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Functions of the ubiquitin-proteasome system in Saccharomyces cerevisiae : cotranslational protein degradation and regulation of the UBR1 pathway

Citation

Turner, Glenn Cameron (2000) Functions of the ubiquitin-proteasome system in Saccharomyces cerevisiae : cotranslational protein degradation and regulation of the UBR1 pathway. Dissertation (Ph.D.), California Institute of Technology. http://resolver.caltech.edu/CaltechETD:etd-09222005-131809

Abstract

The ubiquitin-proteasome system is the major pathway for protein degradation in the cytoplasm of eukaryotic cells. This pathway serves two main functions: protein quality control - removing damaged or misfolded proteins, and concentration control - regulating levels of the protein components of biochemical switches and oscillators.

Misfolded proteins expose hydrophobic patches that act as degradation signals recognized by the ubiquitin-proteasome system. Nascent proteins being synthesized by the ribosome expose similar patches that might also serve as degradation signals. I show here that nascent polypeptides carrying a strong degradation signal of the Ub-proteasome system experience a kinetic competition between degradation and biogenesis. These results suggest that there may be a proofreading pathway for protein folding that recognizes and degrades proteins that fail to fold correctly.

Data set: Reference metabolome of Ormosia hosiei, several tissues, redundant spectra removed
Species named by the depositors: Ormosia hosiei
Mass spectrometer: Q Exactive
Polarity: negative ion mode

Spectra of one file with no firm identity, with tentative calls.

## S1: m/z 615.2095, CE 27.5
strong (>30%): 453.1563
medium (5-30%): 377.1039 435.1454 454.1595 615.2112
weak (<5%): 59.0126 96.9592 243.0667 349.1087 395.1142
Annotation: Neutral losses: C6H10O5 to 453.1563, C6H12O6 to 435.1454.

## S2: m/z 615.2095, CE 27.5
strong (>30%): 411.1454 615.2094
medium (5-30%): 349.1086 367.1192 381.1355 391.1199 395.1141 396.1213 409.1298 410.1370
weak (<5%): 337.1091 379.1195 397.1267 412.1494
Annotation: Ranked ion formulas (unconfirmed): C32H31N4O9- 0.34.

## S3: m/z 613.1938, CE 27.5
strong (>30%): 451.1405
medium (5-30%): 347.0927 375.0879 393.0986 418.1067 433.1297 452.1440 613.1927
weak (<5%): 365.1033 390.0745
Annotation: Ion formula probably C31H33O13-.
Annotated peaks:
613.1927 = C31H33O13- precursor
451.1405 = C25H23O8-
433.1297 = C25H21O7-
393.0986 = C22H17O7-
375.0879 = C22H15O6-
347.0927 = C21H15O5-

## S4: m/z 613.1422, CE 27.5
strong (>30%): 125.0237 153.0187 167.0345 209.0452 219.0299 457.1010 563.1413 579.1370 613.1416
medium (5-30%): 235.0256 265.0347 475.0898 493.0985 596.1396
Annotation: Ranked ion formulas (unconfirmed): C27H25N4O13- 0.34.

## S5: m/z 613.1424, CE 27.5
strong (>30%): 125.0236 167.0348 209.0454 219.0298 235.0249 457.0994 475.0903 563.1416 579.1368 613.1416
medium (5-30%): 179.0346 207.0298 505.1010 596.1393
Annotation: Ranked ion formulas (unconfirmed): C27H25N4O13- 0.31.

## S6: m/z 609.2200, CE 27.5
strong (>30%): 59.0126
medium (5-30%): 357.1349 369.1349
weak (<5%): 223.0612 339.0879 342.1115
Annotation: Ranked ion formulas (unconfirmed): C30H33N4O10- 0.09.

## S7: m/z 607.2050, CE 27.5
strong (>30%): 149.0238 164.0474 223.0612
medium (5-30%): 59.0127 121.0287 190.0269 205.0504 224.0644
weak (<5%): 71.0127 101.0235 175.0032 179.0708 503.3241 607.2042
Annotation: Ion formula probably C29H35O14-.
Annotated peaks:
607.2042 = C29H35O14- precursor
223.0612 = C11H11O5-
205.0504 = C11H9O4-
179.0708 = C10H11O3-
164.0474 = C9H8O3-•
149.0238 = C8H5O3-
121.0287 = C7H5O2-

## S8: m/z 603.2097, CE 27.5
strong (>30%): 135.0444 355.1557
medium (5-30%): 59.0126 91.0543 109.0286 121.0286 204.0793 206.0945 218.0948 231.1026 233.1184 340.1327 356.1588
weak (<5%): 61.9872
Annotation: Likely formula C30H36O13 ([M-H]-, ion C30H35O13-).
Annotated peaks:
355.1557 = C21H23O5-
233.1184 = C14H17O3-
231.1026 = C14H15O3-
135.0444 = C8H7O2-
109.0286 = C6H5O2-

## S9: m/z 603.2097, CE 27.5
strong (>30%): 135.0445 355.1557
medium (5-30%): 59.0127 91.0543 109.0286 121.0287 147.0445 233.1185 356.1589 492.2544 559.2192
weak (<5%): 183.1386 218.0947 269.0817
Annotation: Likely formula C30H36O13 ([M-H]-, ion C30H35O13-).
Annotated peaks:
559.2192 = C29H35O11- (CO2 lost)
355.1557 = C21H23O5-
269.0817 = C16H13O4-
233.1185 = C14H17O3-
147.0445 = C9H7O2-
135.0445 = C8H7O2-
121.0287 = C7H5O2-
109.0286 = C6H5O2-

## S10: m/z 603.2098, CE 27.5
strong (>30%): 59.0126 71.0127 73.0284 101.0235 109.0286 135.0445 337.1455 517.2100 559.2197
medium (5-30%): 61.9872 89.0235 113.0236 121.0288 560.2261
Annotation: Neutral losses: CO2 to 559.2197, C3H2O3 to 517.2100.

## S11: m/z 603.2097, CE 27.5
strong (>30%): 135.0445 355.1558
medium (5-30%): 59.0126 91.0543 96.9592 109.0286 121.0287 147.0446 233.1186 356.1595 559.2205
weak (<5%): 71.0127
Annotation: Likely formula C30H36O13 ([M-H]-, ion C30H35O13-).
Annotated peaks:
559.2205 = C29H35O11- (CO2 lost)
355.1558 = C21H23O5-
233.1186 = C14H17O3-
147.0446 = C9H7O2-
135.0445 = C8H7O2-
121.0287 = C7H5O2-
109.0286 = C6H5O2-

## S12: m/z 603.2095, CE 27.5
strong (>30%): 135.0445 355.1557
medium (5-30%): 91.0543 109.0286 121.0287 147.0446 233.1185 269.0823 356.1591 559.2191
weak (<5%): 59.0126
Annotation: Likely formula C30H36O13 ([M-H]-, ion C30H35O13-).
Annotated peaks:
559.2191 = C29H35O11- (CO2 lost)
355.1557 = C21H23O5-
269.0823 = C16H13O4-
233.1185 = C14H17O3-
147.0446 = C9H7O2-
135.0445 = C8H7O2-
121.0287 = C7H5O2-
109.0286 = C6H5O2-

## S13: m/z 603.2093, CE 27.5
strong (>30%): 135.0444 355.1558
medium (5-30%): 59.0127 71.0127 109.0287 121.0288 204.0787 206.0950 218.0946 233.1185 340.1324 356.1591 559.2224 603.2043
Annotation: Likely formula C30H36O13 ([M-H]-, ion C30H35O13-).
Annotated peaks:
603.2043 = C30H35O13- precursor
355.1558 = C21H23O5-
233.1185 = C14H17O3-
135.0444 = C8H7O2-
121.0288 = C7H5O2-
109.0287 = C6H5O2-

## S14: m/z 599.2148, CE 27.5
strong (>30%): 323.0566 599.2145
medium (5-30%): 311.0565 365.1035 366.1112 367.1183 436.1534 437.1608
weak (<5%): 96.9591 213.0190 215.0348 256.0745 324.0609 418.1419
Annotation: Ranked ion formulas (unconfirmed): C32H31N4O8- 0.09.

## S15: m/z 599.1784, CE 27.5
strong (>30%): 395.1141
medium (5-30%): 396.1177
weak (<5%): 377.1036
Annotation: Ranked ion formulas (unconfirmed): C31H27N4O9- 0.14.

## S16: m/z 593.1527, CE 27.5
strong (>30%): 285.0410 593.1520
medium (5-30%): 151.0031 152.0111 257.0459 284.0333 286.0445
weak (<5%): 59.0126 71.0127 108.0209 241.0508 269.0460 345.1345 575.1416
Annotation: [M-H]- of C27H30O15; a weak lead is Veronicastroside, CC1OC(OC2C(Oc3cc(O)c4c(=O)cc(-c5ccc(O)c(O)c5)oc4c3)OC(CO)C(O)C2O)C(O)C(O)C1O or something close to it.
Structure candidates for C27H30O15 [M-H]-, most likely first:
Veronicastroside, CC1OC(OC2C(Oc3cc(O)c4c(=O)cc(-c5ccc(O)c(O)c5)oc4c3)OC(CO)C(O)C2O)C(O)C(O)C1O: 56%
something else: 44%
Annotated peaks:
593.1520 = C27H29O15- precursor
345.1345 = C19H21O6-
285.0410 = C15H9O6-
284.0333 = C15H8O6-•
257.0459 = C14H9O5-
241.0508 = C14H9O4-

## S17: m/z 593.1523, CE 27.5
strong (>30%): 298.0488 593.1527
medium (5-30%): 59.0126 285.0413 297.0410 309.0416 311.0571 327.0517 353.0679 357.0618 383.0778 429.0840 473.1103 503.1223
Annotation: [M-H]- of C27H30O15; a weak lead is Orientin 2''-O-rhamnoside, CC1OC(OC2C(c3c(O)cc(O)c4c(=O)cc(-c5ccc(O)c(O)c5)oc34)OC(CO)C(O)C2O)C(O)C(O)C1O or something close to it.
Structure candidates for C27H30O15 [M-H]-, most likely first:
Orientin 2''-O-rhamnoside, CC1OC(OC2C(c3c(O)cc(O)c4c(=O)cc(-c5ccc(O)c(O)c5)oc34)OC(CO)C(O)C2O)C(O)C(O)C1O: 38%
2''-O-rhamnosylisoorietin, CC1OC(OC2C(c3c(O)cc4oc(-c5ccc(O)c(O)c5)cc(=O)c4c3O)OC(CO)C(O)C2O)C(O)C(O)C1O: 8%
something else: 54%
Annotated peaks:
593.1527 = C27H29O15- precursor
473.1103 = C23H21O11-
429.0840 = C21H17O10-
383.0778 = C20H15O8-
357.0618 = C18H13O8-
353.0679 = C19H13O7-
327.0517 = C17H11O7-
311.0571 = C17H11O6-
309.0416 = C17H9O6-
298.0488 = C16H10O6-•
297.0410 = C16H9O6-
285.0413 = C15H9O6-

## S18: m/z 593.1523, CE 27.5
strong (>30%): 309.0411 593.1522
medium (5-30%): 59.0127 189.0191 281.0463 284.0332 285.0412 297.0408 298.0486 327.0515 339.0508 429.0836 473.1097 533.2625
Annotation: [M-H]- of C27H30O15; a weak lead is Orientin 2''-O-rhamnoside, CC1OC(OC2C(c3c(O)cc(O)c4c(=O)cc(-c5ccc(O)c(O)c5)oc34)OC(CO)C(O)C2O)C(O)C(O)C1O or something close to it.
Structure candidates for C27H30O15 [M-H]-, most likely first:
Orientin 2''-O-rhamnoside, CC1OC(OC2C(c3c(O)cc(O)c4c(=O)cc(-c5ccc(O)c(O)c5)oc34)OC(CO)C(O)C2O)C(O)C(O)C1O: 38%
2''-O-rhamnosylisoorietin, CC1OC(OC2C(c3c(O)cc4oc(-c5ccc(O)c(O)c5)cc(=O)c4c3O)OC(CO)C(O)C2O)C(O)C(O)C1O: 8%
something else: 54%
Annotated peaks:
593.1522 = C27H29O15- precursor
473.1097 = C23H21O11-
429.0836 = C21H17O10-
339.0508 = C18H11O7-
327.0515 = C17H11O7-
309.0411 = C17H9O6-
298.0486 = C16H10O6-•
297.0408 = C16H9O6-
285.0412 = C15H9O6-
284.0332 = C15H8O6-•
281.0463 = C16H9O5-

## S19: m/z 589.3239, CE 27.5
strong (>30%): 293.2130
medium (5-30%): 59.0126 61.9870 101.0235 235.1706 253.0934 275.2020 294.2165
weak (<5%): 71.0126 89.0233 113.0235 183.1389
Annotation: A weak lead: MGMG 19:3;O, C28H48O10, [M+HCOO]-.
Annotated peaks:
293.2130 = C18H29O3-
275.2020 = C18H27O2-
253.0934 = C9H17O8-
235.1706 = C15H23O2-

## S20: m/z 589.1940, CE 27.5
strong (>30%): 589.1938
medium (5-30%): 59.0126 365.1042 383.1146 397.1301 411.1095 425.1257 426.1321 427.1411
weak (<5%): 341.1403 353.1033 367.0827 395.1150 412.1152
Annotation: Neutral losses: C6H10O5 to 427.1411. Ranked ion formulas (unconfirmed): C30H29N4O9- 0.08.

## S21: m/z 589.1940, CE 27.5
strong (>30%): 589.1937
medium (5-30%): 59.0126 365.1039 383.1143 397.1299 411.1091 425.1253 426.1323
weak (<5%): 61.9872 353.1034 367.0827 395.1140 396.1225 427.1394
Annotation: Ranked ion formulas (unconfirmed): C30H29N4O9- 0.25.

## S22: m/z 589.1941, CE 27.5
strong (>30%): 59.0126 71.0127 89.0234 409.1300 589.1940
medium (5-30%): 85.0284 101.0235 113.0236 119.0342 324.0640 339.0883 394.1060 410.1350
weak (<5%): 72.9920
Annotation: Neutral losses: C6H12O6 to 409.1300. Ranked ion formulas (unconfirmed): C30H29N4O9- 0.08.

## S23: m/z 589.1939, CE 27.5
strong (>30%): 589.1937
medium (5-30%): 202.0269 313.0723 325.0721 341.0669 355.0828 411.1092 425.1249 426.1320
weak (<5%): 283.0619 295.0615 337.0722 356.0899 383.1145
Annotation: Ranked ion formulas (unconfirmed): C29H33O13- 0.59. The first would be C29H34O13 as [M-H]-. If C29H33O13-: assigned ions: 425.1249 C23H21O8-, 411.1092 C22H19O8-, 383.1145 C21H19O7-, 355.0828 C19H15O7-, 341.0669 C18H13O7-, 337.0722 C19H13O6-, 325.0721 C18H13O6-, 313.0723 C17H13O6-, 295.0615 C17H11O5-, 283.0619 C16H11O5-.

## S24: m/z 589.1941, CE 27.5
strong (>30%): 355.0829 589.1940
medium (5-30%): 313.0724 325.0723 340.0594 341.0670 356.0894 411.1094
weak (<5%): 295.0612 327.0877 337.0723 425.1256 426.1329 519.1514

Levels of regulatory proteins must be adjusted in response to many different signals, both environmental and cell-intrinsic. I show here that the activity of a specific ubiquitin-protein ligase (E3), Ubr1, is allosterically regulated. UbrI regulates dipeptide uptake in saccharomyces cerevisiae by controlling the degradation of Cup9, a homeodomain-containing repressor of the dipeptide transporter Ptr2. UbrI is allosterically activated by dipeptides bearing destabilizing residues according to the N-end rule. The import of these dipeptides stimulates Ubri, increasing Cup9 degradation, thereby de-repressing ptr2 expression. Thus, the expression of the machinery required for dipeptide uptake is coupled to the availability of dipeptides.

I also outline a novel pathway governing Ubrl activity. Free amino acids induce Ptr2 expression via a signal transduction cascade containing Ssy1, a putative transmembrane amino acid receptor, and Ptr3, a novel downstream signaling component. One of the targets of this signal transduction pathway is Ubr1. Ubrl is activated in the presence of amino acids, accelerating Cup9 degradation, thus inducing Ptr2.

Item Type:Thesis (Dissertation (Ph.D.))
Degree Grantor:California Institute of Technology
Division:Biology
Major Option:Biology
Thesis Availability:Public (worldwide access)
Research Advisor(s):
  • Varshavsky, Alexander J.
Thesis Committee:
  • Varshavsky, Alexander J. (chair)
  • Meyerowitz, Elliot M.
  • Sternberg, Paul W.
  • Deshaies, Raymond Joseph
  • Dunphy, William G.
Defense Date:15 May 2000
Record Number:CaltechETD:etd-09222005-131809
Persistent URL:http://resolver.caltech.edu/CaltechETD:etd-09222005-131809
Default Usage Policy:No commercial reproduction, distribution, display or performance rights in this work are provided.
ID Code:3693
Collection:CaltechTHESIS
Deposited By: Imported from ETD-db
Deposited On:23 Sep 2005
Last Modified:26 Dec 2012 03:02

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